I opted for the “Fried Clam Dinner” ($19.99/MP), a large portion of golden-fried clams, a mix of necks and bellies, served atop a pile of crispy french fries. They were okay; fried seafood is almost never bad, though both of our lunches felt like a forgotten order, slap-dashed together after our second round of beer, when the waitress must have reminded the harried kitchen that our order existed. My enthusiasm for my lunch waned when I received the bill, and learned that “Market Price” for my fried clams had clocked in at $19.99. That’s what real food costs, and the cobbled-together nature of my order began to seem a little more aggravating.
The Sea Dog doesn’t have to be great. It’s got a large menu that every single person on the planet will like. It’s set up in one of the most prominent locations in a town with little competition for this type of dining, in a historic building that oozes scenery, without trying too hard. A meal served even only capably, would be more than satisfying enough for any customer choosing to dine there. Why, then, does this seem like such a difficult trick to pull off? Why does the food meet this basic level of quality only about half the time?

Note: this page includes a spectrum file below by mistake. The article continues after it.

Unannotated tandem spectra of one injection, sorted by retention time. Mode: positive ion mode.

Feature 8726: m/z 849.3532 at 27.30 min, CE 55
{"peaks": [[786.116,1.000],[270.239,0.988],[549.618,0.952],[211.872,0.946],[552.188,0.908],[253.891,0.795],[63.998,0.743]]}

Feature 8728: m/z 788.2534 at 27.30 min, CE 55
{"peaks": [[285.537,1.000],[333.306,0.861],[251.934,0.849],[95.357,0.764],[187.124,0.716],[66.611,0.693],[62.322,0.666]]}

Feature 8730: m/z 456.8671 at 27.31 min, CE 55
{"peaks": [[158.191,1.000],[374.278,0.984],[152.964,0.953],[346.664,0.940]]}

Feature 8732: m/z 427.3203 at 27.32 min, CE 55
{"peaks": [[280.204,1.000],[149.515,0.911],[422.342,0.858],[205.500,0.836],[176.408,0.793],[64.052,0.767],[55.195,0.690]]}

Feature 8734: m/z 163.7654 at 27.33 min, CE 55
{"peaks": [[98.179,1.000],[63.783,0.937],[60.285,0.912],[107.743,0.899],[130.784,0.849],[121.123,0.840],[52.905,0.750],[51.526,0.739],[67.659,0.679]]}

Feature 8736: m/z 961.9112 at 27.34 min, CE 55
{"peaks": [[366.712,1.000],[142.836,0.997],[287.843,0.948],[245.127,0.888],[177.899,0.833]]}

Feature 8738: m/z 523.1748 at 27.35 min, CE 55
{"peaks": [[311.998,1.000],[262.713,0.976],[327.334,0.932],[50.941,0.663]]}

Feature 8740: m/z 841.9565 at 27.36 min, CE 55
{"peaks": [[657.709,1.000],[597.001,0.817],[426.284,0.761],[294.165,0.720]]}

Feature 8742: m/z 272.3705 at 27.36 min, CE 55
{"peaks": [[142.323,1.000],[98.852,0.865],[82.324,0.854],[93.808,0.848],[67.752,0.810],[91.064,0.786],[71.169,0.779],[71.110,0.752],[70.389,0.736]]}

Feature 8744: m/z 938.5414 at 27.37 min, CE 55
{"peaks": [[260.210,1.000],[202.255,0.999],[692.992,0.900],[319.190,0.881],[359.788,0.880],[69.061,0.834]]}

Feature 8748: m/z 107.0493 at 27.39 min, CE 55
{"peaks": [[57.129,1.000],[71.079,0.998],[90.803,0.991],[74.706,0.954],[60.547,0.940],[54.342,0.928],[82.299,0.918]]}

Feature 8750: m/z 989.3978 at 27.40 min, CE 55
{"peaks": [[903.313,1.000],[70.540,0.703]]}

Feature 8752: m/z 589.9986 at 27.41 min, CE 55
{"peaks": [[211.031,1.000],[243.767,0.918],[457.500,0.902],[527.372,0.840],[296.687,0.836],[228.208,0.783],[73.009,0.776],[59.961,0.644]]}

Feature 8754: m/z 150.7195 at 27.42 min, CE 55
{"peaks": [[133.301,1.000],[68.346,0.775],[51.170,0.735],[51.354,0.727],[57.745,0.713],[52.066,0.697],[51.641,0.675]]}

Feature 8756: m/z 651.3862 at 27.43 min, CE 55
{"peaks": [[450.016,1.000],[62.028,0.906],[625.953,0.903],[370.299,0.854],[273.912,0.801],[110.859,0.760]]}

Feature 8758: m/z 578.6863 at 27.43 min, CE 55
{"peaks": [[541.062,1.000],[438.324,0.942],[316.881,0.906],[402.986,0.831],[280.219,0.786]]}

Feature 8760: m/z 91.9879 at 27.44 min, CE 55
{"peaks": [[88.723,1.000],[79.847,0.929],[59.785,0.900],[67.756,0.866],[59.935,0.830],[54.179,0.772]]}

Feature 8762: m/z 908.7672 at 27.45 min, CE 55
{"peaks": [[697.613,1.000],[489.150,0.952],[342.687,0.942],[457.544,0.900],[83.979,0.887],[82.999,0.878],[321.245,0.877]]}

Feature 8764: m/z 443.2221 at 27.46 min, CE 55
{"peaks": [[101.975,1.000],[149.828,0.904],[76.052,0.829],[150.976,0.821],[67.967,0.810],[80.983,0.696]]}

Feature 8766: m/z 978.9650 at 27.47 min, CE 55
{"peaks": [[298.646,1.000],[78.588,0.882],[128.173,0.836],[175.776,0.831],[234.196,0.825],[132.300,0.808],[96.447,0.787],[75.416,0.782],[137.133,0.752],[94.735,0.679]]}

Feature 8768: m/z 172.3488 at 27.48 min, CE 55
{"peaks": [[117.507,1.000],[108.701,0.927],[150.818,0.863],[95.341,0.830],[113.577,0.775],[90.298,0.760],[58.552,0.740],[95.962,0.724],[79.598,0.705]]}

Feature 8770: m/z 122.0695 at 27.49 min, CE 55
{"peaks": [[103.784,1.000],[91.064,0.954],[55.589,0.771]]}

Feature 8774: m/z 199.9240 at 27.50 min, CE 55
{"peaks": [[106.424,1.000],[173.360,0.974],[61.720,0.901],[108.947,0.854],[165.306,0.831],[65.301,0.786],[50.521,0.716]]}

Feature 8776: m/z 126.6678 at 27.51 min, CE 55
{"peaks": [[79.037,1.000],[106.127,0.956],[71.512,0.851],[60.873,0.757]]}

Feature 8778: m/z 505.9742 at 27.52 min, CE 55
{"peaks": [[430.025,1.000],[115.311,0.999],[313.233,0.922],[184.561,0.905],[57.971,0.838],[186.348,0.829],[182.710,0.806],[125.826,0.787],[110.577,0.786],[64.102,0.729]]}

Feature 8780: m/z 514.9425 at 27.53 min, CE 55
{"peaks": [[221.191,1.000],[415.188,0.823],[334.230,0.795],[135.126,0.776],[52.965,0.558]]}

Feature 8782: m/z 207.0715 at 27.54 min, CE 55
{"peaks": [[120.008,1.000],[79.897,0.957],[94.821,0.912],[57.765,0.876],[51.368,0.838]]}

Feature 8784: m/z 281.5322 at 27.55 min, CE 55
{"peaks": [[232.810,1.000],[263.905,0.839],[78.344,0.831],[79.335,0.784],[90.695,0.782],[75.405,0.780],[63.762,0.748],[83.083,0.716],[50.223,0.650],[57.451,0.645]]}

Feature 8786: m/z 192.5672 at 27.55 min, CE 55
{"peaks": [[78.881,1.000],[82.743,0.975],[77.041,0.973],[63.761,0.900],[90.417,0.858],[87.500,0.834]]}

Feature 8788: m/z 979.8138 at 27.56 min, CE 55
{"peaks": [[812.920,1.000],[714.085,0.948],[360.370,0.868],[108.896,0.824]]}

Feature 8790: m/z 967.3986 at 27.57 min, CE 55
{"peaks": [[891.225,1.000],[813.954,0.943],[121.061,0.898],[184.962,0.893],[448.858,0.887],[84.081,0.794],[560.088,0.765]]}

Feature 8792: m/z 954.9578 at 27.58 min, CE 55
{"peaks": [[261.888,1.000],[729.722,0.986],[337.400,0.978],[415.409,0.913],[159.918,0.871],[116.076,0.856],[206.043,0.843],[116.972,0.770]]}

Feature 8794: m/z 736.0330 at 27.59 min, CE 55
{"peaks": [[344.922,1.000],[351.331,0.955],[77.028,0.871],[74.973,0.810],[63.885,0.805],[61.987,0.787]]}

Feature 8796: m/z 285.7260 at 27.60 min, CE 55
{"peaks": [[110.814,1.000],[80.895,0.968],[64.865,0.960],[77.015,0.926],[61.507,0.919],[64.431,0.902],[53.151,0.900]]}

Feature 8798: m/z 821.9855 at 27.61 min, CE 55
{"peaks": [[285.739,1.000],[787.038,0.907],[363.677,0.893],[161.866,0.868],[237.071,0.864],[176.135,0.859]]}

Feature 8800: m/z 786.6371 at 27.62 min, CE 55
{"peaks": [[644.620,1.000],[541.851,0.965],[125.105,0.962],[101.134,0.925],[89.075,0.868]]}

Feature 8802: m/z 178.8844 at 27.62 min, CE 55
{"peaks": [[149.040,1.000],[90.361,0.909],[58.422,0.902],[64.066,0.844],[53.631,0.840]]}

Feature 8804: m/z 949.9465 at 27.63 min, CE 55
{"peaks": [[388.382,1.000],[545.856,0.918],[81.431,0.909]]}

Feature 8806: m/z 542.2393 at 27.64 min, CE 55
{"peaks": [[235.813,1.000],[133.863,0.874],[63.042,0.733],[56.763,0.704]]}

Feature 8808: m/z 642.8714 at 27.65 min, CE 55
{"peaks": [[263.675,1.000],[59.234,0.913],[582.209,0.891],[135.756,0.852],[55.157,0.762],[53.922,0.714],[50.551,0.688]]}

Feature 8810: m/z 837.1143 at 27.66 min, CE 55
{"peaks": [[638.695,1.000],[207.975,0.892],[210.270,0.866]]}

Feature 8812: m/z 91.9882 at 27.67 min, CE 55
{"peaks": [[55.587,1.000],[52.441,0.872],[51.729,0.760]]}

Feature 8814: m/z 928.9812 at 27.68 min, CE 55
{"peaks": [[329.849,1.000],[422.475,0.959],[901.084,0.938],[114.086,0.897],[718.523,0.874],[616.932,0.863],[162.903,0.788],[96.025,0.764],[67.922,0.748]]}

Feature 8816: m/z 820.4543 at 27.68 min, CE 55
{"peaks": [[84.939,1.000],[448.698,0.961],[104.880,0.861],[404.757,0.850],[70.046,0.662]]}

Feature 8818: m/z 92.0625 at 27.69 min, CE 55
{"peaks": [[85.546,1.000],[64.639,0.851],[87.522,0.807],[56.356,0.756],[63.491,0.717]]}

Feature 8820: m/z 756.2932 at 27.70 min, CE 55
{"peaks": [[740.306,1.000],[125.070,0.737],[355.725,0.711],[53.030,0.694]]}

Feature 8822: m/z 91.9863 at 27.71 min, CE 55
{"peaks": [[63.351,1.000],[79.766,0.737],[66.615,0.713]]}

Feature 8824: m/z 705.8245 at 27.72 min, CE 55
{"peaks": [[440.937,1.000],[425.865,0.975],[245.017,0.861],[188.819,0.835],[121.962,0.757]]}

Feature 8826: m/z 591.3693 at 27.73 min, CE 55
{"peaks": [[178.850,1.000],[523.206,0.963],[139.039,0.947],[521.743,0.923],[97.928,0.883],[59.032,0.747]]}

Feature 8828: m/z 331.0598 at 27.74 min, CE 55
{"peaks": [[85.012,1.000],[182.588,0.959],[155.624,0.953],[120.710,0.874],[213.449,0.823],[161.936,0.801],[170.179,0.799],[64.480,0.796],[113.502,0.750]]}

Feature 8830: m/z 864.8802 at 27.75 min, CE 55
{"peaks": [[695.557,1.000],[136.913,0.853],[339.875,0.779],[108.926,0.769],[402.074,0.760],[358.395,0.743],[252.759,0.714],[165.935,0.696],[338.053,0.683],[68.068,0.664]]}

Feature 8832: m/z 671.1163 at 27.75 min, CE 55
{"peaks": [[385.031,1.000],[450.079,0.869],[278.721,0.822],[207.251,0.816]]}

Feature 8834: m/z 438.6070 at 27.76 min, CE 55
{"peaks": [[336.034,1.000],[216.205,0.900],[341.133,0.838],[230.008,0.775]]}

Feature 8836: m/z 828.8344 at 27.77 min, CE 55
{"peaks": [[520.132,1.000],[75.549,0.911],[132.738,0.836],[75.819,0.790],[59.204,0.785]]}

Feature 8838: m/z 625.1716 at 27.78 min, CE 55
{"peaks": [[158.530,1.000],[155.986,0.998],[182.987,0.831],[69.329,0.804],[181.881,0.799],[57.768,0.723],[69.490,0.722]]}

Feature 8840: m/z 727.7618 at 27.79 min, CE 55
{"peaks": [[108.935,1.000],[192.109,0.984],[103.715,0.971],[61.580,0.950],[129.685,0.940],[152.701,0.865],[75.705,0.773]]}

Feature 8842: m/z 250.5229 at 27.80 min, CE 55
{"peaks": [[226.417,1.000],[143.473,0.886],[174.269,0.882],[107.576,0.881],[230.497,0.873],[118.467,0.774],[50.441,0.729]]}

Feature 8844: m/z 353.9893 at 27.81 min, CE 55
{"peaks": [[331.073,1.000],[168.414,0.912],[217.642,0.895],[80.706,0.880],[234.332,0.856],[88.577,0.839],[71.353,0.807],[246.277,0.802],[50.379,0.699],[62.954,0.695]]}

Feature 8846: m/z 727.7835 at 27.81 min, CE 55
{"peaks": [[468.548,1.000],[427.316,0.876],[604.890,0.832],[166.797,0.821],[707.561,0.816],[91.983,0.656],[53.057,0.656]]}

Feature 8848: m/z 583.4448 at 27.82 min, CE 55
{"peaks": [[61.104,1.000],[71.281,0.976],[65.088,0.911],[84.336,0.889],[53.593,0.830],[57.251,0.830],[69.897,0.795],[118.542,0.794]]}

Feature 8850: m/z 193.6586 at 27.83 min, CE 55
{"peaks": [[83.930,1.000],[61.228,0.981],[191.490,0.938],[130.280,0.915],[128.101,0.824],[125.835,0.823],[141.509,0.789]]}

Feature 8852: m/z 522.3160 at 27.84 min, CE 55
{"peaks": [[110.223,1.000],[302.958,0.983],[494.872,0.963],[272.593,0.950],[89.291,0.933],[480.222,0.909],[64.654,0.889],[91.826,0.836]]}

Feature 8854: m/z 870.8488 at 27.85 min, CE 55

Jillian: It is iconic, I think, at least regionally: The rushing Androscoggin under an oxidizing bridge, the painted yellow mill perched over the outcropping of rock. Sitting on the wraparound porch on a sunny day is invigorating. Inside during colder seasons the atmosphere is always bustling and warm under wooden beams. It’s a solid old place built on basic elements.
There is so, so much to love about the Sea Dog. I want to join the Mug Club. I want to be the locally-famous, legendary Trivia Night champion. I want to know the names of all the servers. I want to spend Sunday afternoons there, drinking pint after pint of blueberry-flavored beer. I want to be loyal to the Sea Dog, as loyal as I imagine that godforsaken cartoon rainslicker-wearing dog to be. I don’t want it to be the best food I’ve ever eaten; I just want it to be reliable, like the old trusted friend you’ve had since kindergarten, that will always be there to listen. Unfortunately, the inconsistencies coming out of the kitchen at the Sea Dog will probably prevent our relationship from ever getting that close.